Our summer is coming to a close this week. Summer, the season, is still in full swing, as the blistering temperatures will attest to. But summer, the break, is almost over and a new school year is upon us. I'm blessedly done with all summer travel, which for a homebody like me, gets to be much too much.
Last week we were in Texas for a few days, including a 3 day getaway to Austin. What a cool city it is. I don't mean that literally at all- it was 105F/40.5C each day we were there. We spend a great time of our time in water of various kinds. There was the backyard pool of the vacation rental, lovely for dips in the morning and evening. There was one evening at an indoor waterpark- where each member of the family, from tweens to seniors, found something to enjoy, from the giant slides to the lazy river, wave pool, and hot tub.
But my very favorite thing in Austin- water related or otherwise- was swimming at the Barton Springs pool. It is spectacularly set in the heart of the city. Dipping my toes into the cold water, I thought it impossible that I could actually swim in there, but after the first frigid shock, the water was refreshing and I did not want to leave. There's something exhilarating about swimming in 70 degrees water when the air is 105 degrees.
We did a couple of touristy things- like watching the most famous bats in America fly out of Congress Bridge, and visiting the museum of ice cream- really just a small, overpriced theme park, but with unlimited ice cream and some unique photo opportunities., including a swimming pool full of oversized plastic sprinkles.
|Vacation rental backyard|
|Barton Springs in Austin|
|Waiting under Congress Bridge for the bat flight|
|Reveling in (fake) sprinkles|
Another very fun I did in Texas- I got to meet the Shoba of Anubhavati! It was a very brief hello but it is always special to meet a fellow blogger in person. She is a friend of my sister's (small world, right?) and my sister describes her and her husband as simple, sweet, and helpful. That about sums it all- she is lovely.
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Summer 2023 needed a signature drink, and this was IT! I made the tea once, everyone in the family was wowed by it, and I proceeded to make it several more times. Sweet and tart, served on ice, this is one refreshing drink. A pitcher of hibiscus tea will hold in the fridge for a few days.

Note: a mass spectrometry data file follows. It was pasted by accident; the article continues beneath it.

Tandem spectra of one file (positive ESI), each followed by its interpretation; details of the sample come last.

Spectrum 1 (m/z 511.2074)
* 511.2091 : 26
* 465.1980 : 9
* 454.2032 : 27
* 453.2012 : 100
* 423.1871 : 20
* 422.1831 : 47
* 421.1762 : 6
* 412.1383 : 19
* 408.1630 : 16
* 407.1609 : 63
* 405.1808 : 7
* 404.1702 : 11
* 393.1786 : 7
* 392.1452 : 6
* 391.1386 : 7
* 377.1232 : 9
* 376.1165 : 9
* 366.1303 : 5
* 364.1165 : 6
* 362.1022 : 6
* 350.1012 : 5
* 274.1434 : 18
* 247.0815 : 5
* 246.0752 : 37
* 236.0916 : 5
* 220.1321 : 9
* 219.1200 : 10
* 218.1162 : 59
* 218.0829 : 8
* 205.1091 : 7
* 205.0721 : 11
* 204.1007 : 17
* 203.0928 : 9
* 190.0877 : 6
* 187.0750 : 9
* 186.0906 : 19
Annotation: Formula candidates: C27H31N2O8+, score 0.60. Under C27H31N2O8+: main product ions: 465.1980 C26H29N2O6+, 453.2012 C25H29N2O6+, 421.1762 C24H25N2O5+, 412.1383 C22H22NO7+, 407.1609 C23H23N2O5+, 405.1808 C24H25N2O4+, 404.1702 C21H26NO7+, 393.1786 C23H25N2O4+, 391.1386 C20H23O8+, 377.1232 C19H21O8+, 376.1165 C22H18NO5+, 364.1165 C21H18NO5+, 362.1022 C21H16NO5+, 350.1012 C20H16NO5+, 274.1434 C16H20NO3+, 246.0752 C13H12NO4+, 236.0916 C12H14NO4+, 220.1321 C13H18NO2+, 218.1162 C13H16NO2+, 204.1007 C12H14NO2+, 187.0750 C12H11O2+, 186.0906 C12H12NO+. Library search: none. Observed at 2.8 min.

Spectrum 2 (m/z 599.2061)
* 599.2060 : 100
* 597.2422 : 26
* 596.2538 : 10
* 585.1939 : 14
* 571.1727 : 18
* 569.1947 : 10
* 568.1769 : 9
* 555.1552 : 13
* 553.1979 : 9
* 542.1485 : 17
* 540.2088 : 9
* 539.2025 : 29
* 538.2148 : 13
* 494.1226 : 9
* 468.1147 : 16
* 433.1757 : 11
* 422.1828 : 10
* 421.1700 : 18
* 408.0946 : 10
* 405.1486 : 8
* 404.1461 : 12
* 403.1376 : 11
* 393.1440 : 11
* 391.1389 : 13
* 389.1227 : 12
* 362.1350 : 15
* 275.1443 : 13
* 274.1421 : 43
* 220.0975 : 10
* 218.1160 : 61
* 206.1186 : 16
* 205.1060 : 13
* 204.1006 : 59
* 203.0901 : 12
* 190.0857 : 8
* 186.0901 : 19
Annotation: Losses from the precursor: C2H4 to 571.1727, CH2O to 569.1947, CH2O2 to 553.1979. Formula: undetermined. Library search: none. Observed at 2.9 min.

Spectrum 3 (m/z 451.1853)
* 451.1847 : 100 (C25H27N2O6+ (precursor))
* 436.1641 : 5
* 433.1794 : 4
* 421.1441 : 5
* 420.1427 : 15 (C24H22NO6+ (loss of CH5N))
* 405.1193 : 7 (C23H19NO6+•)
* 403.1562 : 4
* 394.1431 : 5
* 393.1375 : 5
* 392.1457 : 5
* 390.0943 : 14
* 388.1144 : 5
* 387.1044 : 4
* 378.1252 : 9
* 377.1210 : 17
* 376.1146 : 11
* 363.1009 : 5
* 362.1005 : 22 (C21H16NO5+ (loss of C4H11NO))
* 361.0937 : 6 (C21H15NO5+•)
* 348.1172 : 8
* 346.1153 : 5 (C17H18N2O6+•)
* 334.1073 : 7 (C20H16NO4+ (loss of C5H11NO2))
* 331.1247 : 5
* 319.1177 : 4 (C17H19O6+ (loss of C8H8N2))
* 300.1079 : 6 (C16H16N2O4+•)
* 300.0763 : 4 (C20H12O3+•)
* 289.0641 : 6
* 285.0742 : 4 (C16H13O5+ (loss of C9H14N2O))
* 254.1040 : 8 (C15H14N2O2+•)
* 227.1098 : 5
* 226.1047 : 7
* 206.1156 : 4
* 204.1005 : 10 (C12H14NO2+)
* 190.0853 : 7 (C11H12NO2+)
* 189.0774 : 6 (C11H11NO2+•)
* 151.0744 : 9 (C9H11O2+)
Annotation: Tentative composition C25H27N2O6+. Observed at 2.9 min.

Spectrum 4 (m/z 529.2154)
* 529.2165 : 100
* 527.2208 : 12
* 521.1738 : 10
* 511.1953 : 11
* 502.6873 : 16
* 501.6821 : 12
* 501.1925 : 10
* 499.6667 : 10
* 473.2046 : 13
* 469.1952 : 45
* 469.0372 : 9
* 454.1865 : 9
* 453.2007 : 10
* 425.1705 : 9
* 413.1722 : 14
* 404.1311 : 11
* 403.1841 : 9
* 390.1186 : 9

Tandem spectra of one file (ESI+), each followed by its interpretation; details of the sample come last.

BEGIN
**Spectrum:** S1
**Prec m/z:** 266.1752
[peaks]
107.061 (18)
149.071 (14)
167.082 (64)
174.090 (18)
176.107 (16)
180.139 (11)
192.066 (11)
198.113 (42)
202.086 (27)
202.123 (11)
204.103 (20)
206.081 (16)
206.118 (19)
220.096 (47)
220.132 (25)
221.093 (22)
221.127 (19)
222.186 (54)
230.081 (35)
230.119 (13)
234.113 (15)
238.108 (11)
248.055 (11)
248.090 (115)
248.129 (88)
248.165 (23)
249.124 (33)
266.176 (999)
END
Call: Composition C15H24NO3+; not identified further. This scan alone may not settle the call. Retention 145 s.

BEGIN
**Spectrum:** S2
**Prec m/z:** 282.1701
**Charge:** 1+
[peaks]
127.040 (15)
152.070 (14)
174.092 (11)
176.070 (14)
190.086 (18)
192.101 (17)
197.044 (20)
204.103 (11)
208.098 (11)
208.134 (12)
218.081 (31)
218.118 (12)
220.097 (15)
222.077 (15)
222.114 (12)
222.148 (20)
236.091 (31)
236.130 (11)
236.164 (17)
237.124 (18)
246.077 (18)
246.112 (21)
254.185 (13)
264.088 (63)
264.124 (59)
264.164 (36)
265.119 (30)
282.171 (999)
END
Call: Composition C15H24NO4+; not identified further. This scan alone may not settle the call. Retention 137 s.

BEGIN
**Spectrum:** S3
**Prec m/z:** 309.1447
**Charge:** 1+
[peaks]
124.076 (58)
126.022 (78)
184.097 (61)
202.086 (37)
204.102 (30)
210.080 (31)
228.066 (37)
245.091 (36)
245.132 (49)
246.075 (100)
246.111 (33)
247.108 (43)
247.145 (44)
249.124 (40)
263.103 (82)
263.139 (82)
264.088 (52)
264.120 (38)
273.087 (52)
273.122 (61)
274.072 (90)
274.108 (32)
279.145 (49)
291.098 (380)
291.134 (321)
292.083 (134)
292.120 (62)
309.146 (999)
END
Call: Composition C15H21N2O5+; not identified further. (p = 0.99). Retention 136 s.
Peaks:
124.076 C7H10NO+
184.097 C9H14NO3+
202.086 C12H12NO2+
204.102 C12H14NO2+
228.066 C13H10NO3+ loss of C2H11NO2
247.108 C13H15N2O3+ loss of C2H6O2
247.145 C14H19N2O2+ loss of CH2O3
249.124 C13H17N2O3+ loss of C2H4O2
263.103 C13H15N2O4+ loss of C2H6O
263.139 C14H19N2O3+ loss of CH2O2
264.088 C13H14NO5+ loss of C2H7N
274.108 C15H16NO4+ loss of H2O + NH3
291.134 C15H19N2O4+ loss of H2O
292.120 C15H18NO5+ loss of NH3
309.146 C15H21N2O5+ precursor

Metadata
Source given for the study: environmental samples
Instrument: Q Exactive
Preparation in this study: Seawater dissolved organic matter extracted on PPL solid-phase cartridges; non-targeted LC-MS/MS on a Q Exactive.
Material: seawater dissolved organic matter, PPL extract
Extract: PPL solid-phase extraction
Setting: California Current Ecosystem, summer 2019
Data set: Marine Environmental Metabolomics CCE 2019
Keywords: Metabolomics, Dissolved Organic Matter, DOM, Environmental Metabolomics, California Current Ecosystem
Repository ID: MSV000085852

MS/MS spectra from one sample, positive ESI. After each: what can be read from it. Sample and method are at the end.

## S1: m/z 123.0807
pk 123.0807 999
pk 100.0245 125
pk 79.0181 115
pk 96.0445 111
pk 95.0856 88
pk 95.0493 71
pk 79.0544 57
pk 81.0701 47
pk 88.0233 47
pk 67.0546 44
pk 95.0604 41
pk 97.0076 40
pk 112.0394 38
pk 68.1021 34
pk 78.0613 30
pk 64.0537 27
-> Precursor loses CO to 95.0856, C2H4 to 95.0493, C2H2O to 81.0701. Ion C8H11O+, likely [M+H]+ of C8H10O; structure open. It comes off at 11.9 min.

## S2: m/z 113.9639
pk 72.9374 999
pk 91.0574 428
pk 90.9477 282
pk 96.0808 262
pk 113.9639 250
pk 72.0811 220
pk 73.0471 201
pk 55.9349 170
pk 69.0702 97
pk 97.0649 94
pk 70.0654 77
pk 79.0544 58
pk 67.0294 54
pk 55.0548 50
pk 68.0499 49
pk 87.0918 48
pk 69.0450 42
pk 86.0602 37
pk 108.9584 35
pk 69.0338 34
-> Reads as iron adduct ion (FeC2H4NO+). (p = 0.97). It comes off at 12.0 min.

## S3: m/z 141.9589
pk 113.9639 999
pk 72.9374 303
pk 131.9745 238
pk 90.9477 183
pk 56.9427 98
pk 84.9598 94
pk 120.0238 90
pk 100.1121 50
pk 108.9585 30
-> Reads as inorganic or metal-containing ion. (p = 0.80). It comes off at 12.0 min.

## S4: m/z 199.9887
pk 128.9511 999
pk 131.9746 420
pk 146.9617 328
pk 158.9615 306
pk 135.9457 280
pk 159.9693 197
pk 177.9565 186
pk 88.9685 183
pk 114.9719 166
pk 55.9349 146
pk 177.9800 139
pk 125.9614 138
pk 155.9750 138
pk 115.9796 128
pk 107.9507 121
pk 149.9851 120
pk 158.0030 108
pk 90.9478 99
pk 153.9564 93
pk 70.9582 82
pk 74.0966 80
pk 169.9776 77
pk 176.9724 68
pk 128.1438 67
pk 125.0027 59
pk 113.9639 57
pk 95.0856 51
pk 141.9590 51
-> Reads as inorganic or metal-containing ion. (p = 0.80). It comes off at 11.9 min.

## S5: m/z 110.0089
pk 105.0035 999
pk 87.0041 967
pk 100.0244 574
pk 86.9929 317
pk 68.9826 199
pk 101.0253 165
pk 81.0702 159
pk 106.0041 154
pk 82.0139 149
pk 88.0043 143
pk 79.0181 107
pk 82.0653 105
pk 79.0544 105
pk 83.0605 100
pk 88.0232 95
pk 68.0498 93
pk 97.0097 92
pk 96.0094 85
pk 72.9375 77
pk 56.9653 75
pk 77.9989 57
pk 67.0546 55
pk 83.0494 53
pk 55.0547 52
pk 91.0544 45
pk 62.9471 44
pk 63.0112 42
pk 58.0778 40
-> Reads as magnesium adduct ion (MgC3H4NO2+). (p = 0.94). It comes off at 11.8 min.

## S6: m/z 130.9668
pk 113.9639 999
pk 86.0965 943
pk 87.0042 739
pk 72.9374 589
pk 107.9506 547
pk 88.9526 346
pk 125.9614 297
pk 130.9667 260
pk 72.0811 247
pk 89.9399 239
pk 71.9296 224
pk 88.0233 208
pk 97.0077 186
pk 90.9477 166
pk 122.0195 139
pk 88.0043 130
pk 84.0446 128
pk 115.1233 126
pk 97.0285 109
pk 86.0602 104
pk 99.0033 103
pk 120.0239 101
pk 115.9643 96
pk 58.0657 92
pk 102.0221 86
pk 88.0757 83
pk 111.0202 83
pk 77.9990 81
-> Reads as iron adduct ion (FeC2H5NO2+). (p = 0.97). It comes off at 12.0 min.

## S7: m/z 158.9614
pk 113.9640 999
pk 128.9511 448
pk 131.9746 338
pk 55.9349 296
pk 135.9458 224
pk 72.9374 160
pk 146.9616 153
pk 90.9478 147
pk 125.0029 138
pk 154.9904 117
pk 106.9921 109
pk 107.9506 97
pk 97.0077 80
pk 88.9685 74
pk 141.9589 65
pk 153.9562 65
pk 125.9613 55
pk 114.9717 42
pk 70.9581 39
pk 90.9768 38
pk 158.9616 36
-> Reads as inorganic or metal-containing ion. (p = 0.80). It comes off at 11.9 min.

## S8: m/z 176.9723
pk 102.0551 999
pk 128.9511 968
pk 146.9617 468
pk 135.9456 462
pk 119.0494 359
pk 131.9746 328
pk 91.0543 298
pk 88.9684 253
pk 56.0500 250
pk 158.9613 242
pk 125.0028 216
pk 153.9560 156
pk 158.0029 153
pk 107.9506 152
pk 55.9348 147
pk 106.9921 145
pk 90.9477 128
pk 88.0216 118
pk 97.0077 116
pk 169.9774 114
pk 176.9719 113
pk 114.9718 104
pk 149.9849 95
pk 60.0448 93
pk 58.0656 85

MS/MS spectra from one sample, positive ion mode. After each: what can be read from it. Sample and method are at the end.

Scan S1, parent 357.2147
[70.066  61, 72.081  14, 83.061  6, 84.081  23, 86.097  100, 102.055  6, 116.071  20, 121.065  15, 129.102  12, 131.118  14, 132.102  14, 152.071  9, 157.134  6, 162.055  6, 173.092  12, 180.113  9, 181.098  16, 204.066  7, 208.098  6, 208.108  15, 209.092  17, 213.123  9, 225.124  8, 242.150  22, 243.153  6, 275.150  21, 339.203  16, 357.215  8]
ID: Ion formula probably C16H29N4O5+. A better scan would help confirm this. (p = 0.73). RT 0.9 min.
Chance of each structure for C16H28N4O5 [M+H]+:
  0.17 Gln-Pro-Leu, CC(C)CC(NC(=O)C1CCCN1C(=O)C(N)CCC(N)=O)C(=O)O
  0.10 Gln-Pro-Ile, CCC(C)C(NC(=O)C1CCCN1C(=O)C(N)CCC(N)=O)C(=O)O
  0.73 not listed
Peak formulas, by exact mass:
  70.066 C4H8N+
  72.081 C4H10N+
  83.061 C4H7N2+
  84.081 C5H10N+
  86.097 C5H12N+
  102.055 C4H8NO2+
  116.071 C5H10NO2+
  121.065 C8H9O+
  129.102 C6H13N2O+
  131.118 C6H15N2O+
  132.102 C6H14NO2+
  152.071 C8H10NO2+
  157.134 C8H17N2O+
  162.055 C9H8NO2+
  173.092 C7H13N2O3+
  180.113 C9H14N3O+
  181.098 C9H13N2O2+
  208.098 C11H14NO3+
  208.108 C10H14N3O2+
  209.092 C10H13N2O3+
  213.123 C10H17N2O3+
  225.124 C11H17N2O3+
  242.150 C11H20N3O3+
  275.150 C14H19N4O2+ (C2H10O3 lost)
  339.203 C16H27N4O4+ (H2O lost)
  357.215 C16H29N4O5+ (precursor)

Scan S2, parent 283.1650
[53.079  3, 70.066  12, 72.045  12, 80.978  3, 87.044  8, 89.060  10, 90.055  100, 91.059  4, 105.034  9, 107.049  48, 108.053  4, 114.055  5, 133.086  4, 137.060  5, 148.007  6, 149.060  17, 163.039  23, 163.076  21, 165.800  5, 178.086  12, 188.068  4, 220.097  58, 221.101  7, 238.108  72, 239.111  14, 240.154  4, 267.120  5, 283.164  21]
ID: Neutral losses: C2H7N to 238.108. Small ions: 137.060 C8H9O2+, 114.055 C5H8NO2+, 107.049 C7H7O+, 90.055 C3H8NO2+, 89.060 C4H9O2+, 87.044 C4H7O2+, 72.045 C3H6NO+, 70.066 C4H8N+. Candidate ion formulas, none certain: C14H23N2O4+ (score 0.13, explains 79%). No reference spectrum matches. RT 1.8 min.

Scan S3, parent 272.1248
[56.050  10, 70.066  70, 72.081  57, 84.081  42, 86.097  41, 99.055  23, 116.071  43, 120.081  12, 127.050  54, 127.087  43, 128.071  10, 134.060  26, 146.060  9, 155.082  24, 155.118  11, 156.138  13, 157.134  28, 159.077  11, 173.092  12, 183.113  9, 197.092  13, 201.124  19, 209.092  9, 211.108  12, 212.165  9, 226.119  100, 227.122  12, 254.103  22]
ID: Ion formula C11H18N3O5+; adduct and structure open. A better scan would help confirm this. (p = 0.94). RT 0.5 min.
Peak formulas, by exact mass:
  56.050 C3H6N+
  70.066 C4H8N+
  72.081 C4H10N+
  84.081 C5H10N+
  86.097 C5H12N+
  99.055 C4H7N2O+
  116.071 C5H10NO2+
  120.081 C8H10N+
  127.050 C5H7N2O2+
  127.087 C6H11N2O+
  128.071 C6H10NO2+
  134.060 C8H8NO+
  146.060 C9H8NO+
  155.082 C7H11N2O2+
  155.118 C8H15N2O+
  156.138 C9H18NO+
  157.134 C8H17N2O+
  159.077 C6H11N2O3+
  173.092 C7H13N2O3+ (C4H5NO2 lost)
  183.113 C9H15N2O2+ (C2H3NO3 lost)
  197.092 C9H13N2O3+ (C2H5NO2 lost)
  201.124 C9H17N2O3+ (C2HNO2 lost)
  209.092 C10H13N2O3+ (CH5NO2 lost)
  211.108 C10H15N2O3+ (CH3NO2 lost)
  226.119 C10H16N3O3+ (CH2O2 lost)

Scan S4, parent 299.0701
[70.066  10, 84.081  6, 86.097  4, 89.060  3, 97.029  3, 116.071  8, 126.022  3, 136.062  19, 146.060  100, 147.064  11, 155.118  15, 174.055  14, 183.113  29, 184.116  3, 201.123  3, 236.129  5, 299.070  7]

Iced Hibiscus Tea
This was the recipe I used, and it could not be simpler.
Bring to a boil:
- 5 cups water
- 10 dried hibiscus flowers (if flowers are in pieces, approximately 1/3 cup)
- 3/4 cup sugar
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My favorite recent read was The Music Room by Namita Devidayal (published in 2007). This was a wonderful book for many reasons. It was recommended and gifted to me by a dear college friend. It is set in locales- South Bombay, Kolhapur, the Western suburbs of Bombay- that are uncannily the places that I have lived in during the first two decades of my life, making the book very relatable. It transported me into a different world- that of Indian classical music, and the teacher-student (guru-shishya) tradition that keeps this world going. I come from a very musical family but am sadly not musical myself, and I came away with awe and understanding (and a strong urge to search for ragas on YouTube). I highly recommend this book to anyone interested in memoirs, or music, or India.
On vacation, I read another memoir, a graphic one called Talking to Strangers: A Memoir of My Escape from a Cult by Marianne Boucher (2020). This was a quick read, fascinating and alarming. A young adult travels on her own to dance auditions, and a chance meeting on a public beach leads to her abandoning all plans and joining a group of strangers in a cult. Her dedicated mother helps her escape a few months later.
While my parents were visiting us last month, they read stacks of books from the public library. One that my mother particularly enjoyed, and that I ended up reading too, was The Power of Regret by Daniel Pink (2022). The author objects to the "No regrets" mindset and explains that this is a nonsensical doctrine- regrets in fact make us human and make us better. Research shows that humans all over the world tend to have regrets that fall into 4 core baskets- foundational regrets (regrets related to education, finance, health), boldness regrets (over time we are much more likely to regret the chances we didn't take than the chances we did), moral regrets (morally dubious decisions gnaw at us), and connection regrets (relationships that fracture or fray, or never develop). The core regrets represent the human need for stability, growth, goodness, and love. The book has chapters on dealing with regret, and anticipating regret. It is a pretty good read with some interesting anecdotes.
Funnily, this book on regrets fed right into a novel that I read right after- The Midnight Library by Matt Haig (2020). I breezed through this novel and it was a fun, comforting read. The premise is delicious. Most of us, if not all of us, have some regrets in life- choices made, paths not taken, and fantasies unfulfilled. What would happen if our lives had taken a different turn? The protagonist of this novel gets a chance to undo each of her regrets and experience what life would have been like with different choices.
Sometimes you just want a juicy mystery to sink your teeth into, and one such book was The Kind Worth Killing by Peter Swanson (2015) that I finished reading just yesterday. This is no cozy mystery, it is a wicked and fast-paced psychological thriller, and a good summer read. The twists and turns kept me interested until the last page.
What are you reading, eating, and drinking this summer?